John Dee Holeman born April 4, is a Piedmont blues guitarist, singer, and songwriter. His music includes elements of Texas blues, R B and jazz. In his younger days he was also known for his proficiency as a 'buckdancer'.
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By Sergio Ariza
Not content with the status quo, industrious young guitar players have endeavored over the decades to make things more difficult for themselves. Some have tried playing the guitar behind their back, over their head, with their teeth, with their friends' teeth, etc. And then there was the inventive guitarist who, many decades ago, decided to slip a bottle over his finger and slide it along his guitar's strings to produce a magical sound He probably emptied the bottle himself, if you know what I mean. While playing the guitar with your teeth is, was and always shall be a novelty, slide guitar - and slide guitarists - is and are here to stay.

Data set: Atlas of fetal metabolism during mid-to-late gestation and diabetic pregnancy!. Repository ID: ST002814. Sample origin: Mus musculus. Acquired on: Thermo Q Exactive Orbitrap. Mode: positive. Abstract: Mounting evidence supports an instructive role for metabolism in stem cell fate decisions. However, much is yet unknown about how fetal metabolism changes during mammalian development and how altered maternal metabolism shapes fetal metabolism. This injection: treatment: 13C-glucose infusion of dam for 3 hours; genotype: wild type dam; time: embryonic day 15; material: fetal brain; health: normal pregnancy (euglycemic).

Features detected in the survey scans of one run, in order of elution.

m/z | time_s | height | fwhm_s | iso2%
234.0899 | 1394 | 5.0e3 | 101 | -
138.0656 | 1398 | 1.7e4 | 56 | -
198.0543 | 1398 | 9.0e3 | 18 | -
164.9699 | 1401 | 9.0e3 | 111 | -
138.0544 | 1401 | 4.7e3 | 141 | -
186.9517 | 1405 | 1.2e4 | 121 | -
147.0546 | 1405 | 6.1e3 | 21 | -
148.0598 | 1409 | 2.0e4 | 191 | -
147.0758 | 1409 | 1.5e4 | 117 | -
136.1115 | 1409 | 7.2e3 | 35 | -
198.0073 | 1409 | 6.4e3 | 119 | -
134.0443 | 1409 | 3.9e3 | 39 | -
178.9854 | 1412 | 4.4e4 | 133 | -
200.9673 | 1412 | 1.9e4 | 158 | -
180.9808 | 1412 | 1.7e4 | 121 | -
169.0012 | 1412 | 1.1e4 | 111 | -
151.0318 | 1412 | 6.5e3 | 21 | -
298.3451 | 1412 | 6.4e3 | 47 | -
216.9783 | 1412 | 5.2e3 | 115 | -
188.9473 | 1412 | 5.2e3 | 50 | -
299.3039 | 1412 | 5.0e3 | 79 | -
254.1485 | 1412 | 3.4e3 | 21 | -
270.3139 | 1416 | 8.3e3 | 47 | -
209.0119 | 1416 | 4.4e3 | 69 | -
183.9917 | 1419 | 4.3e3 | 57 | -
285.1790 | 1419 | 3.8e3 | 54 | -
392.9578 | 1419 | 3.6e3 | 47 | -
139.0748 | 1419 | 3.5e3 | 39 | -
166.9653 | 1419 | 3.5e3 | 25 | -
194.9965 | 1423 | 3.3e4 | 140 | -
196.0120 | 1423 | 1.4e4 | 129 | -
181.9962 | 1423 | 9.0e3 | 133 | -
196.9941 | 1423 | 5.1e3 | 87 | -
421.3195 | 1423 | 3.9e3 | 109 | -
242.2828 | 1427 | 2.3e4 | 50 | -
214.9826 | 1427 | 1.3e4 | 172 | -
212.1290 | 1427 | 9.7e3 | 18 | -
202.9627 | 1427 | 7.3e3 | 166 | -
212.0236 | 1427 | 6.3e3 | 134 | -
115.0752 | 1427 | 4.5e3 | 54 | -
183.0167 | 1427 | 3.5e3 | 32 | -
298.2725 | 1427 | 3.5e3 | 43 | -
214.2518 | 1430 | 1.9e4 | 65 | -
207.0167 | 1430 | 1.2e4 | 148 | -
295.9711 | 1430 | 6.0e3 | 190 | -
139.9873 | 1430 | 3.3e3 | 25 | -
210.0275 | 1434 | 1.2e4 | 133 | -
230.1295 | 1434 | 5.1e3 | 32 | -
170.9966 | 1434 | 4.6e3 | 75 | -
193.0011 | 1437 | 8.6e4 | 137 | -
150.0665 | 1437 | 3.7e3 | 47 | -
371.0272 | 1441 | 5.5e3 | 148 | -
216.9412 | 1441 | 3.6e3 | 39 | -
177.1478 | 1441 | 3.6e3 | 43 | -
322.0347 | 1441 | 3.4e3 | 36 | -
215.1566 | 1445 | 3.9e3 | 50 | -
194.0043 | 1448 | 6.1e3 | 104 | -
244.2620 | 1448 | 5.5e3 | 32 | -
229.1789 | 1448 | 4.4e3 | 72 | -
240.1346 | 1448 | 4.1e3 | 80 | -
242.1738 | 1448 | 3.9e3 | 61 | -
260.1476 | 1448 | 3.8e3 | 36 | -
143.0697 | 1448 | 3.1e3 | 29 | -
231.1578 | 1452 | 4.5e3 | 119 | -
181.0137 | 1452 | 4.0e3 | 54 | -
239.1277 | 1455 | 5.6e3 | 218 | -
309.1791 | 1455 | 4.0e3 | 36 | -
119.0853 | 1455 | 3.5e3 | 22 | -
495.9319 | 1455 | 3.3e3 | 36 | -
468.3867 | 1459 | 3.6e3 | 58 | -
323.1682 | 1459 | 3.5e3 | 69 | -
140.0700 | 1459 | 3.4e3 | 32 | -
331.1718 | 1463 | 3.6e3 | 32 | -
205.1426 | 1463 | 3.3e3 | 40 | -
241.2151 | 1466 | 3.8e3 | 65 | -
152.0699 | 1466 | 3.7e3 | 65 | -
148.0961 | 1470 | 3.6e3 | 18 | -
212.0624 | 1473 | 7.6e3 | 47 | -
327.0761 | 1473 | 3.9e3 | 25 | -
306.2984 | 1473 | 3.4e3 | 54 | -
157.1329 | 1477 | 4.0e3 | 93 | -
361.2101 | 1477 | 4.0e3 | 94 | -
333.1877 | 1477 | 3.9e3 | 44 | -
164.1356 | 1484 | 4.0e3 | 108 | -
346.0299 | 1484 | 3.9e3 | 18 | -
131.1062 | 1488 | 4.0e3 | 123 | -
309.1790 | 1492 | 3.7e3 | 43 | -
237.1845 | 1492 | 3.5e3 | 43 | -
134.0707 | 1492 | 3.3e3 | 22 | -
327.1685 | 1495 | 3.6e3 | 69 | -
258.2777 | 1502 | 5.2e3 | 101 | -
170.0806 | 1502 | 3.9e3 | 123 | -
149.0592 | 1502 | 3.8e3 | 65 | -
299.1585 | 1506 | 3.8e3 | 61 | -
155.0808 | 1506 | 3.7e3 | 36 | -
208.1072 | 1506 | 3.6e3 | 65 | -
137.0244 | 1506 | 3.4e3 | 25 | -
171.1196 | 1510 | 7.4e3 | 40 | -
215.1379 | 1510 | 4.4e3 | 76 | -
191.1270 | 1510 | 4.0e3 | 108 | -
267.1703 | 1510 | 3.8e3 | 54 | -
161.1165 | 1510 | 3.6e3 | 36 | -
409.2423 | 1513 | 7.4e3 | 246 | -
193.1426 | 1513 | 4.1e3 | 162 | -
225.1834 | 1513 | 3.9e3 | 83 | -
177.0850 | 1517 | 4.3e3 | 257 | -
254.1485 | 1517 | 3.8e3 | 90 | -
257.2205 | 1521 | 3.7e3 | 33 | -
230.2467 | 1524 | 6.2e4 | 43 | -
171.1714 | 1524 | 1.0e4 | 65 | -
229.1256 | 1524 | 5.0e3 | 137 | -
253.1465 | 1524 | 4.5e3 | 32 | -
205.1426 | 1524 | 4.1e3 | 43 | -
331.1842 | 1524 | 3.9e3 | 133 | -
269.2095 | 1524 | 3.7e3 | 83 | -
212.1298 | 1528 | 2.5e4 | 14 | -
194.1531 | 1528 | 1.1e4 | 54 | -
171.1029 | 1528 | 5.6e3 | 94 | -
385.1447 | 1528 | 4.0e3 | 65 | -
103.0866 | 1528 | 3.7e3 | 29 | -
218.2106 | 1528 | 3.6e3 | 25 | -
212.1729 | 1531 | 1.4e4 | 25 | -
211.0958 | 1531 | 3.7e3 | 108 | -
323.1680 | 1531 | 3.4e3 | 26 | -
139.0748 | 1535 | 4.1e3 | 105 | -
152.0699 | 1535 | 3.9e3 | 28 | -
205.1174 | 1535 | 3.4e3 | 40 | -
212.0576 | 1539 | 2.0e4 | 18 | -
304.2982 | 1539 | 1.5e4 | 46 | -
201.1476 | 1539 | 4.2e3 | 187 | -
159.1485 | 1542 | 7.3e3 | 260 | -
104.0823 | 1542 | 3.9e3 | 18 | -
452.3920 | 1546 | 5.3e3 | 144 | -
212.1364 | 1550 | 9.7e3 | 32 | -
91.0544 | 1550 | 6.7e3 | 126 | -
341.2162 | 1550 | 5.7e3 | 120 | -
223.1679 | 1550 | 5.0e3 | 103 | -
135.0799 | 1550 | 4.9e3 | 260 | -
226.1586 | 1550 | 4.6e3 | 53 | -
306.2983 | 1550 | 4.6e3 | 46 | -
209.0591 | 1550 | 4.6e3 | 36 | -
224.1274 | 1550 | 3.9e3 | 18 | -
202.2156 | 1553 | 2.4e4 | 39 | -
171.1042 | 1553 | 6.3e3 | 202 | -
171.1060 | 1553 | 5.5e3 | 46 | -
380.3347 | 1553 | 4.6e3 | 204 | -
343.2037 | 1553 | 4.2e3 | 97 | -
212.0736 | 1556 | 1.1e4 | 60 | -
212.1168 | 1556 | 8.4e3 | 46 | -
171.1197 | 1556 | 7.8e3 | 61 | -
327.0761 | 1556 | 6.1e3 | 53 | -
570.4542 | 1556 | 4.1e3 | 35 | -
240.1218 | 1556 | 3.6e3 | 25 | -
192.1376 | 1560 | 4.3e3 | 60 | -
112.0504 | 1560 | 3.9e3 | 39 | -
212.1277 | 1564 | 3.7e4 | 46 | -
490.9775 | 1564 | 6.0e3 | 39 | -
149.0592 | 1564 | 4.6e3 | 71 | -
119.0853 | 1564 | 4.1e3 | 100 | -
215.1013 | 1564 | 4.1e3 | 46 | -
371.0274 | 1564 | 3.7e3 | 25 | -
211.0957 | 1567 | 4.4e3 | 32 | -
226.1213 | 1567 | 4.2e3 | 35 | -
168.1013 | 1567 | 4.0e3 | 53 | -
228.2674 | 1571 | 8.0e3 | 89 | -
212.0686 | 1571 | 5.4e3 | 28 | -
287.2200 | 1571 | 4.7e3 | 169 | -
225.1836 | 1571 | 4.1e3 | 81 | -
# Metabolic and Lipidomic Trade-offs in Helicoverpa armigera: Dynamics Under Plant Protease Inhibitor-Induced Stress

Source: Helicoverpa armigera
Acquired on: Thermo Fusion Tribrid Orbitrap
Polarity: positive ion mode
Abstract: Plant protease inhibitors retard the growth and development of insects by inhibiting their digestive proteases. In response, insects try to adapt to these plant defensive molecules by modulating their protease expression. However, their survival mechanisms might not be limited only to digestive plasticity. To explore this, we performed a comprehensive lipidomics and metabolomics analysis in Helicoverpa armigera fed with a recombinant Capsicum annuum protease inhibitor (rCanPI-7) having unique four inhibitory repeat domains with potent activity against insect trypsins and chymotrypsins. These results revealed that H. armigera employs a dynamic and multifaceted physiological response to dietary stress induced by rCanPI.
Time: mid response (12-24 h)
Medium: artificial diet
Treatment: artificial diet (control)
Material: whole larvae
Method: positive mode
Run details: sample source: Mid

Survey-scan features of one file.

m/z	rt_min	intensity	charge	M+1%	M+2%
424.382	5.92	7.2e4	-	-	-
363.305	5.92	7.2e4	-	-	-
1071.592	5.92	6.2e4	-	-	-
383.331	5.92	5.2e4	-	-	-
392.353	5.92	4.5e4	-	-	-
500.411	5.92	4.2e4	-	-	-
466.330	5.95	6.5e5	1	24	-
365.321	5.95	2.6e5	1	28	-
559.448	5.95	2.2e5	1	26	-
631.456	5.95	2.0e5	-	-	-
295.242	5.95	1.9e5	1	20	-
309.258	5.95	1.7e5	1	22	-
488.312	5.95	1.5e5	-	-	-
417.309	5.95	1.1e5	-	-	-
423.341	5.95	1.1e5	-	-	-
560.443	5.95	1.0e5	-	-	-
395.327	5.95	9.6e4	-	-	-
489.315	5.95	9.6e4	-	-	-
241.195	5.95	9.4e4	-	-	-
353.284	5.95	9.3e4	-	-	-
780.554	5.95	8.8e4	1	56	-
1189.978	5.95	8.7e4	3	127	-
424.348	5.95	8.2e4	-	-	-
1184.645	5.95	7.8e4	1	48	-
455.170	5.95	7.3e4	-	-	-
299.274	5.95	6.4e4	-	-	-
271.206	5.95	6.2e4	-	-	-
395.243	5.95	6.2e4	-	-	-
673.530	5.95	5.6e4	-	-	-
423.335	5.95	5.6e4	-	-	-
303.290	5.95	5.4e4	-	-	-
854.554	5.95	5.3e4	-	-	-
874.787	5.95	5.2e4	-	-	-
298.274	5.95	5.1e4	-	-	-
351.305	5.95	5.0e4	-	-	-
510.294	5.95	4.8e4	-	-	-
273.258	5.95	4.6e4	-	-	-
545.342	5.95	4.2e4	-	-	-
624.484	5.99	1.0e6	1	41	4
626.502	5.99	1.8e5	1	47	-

From the moment that Sylvester Weaver recorded for the first time with a slide in , the technique of using a metallic object to press the strings of a guitar has gradually been perfected. These are some of the best examples of its use throughout history, in a list that is ordered chronologically. Johnson slept on the ashes of one of the few roofs he had known in his life, poor, and with nowhere else to go he decided to stay in what was the ruins of his house until his death, a few months later.
Slide guitar is a particular technique for playing the guitar that is often used in blues -style music. The technique involves placing an object against the strings while playing to create glissando effects and deep vibratos. It typically involves playing the guitar in the traditional position flat against the body with the use of a tubular "slide" fitted on one of the guitarist's fingers. The slide may be a metal or glass tube, such as the neck of a bottle.